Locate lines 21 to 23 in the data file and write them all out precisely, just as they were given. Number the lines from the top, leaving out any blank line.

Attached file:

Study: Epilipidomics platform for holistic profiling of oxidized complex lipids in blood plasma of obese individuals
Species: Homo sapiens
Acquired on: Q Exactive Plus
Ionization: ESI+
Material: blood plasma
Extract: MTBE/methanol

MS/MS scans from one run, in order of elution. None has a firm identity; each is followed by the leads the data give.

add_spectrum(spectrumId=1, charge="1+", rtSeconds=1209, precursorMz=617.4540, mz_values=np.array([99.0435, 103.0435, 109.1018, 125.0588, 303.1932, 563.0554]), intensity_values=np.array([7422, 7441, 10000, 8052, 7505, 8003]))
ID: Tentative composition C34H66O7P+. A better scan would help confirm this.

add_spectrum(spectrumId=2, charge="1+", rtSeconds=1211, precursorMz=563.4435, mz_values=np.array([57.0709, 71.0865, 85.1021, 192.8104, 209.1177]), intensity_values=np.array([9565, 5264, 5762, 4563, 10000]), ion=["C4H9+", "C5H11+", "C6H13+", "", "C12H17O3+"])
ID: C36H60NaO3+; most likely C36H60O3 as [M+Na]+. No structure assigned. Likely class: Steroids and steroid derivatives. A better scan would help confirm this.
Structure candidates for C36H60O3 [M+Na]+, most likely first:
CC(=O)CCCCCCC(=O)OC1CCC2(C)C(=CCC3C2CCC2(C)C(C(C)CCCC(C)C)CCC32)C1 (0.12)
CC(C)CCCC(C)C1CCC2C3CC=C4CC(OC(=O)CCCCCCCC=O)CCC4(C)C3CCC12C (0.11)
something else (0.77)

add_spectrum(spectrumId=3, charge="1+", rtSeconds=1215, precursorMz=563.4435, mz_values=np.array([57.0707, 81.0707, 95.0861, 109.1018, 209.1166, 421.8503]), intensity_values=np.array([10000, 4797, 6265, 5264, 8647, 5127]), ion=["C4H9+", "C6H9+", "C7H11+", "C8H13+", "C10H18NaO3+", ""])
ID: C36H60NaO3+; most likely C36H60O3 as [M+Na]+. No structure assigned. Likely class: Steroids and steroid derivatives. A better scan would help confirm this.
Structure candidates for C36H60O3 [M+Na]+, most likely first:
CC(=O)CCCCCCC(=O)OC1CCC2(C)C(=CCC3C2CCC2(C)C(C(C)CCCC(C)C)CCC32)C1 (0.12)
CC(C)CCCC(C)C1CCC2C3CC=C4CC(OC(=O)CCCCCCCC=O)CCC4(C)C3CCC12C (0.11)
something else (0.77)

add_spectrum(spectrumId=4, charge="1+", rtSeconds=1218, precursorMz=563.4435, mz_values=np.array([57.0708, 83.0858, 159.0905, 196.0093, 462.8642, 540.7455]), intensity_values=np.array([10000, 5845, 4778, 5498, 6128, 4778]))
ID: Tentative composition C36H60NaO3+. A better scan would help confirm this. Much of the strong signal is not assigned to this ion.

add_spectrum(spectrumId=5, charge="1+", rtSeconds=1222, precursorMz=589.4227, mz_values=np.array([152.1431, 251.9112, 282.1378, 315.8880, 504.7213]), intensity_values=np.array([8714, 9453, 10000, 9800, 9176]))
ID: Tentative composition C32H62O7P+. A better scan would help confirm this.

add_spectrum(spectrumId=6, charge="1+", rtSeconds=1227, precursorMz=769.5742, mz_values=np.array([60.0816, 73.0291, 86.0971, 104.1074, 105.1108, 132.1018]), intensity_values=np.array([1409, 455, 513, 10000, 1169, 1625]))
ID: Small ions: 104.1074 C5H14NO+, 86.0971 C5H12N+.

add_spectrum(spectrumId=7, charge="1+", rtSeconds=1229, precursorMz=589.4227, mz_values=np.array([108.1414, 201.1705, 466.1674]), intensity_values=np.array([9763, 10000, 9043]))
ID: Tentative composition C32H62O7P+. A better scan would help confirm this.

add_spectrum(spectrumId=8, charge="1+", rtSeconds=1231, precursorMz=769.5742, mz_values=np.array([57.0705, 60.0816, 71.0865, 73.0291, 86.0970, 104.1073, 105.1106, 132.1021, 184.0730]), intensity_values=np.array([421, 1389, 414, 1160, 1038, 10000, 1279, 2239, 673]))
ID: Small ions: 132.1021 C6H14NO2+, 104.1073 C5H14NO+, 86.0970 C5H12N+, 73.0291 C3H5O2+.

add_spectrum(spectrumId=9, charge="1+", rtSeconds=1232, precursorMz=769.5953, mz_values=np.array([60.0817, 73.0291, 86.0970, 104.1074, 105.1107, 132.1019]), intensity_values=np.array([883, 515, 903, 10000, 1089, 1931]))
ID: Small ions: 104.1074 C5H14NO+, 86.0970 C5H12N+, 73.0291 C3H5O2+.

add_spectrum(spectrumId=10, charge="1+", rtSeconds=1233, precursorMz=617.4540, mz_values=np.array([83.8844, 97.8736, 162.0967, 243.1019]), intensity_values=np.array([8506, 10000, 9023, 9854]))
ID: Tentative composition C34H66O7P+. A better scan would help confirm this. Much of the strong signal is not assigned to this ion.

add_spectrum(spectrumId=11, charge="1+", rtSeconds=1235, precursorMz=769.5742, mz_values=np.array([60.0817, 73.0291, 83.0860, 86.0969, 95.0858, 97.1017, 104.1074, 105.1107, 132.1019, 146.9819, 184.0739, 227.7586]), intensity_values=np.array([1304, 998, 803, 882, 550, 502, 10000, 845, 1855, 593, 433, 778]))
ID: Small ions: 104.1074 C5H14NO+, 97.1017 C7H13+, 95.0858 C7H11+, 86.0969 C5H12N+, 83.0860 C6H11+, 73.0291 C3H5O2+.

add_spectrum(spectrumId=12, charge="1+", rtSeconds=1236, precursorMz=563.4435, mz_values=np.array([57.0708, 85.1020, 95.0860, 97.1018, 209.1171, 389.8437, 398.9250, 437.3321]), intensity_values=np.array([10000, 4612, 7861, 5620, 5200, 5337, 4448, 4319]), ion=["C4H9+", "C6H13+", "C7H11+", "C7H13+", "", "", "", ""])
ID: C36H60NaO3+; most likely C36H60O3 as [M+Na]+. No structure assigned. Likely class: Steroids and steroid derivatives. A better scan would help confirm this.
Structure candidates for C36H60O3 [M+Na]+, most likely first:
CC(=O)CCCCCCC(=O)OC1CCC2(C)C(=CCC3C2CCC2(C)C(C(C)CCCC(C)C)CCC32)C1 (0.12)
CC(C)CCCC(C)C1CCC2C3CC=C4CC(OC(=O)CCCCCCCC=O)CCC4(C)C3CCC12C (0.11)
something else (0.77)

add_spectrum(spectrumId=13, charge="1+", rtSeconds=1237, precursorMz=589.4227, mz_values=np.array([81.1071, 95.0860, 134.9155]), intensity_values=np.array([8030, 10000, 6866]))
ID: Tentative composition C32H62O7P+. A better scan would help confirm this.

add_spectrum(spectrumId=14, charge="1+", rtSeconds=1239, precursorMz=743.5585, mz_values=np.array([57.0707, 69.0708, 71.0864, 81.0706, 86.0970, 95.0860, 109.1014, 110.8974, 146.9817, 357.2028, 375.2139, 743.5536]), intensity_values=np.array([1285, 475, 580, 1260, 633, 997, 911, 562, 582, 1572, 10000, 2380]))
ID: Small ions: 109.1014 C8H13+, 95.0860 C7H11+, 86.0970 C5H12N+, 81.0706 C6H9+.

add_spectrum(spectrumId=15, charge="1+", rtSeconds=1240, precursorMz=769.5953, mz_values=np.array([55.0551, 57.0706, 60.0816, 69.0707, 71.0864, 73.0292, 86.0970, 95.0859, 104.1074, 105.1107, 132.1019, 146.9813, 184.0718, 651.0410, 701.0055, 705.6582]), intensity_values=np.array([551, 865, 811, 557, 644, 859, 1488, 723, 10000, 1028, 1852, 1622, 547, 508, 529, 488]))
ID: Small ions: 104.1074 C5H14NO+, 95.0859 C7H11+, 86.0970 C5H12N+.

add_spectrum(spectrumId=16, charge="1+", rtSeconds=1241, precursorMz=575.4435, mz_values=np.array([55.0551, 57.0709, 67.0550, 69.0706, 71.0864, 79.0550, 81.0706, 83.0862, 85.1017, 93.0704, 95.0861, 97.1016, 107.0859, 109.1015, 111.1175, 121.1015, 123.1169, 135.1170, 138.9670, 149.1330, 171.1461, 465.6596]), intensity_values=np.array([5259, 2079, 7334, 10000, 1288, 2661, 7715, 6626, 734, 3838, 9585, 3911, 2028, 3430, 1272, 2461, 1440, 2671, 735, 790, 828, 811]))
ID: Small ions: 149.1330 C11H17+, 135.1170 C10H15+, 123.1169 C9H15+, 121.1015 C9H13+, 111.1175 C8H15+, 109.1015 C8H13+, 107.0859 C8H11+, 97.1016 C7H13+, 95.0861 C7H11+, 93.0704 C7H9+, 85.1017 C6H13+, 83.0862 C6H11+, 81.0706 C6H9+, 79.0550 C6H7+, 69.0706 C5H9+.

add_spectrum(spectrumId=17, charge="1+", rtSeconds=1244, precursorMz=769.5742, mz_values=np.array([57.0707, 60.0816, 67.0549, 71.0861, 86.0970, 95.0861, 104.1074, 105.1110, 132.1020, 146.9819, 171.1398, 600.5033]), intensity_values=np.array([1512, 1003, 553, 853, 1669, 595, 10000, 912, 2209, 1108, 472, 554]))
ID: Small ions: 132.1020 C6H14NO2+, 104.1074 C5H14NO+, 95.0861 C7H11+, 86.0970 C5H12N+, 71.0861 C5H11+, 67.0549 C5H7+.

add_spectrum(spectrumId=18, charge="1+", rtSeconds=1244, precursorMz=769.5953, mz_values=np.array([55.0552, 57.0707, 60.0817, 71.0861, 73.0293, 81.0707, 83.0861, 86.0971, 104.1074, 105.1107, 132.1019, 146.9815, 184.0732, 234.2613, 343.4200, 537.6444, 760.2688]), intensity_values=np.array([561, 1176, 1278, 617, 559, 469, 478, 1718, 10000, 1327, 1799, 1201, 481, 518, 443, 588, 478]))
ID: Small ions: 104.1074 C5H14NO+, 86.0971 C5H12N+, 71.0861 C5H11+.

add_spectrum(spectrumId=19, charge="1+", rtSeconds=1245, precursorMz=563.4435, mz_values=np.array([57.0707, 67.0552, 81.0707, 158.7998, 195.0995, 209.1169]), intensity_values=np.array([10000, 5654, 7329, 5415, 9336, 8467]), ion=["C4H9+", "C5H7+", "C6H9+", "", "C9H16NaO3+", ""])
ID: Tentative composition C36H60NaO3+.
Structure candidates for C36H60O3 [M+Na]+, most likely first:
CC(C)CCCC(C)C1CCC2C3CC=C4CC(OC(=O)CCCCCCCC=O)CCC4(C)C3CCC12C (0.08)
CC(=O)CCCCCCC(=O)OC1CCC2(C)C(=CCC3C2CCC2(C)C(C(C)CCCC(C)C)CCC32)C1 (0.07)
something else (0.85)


something else (0.77)

add_spectrum(spectrumId=4, charge="1+", rtSeconds=1218, precursorMz=563.4435, mz_values=np.array([57.0708, 83.0858, 159.0905, 196.0093, 462.8642, 540.7455]), intensity_values=np.array([10000, 5845, 4778, 5498, 6128, 4778]))
ID: Tentative composition C36H60NaO3+. A better scan would help confirm this. Much of the strong signal is not assigned to this ion.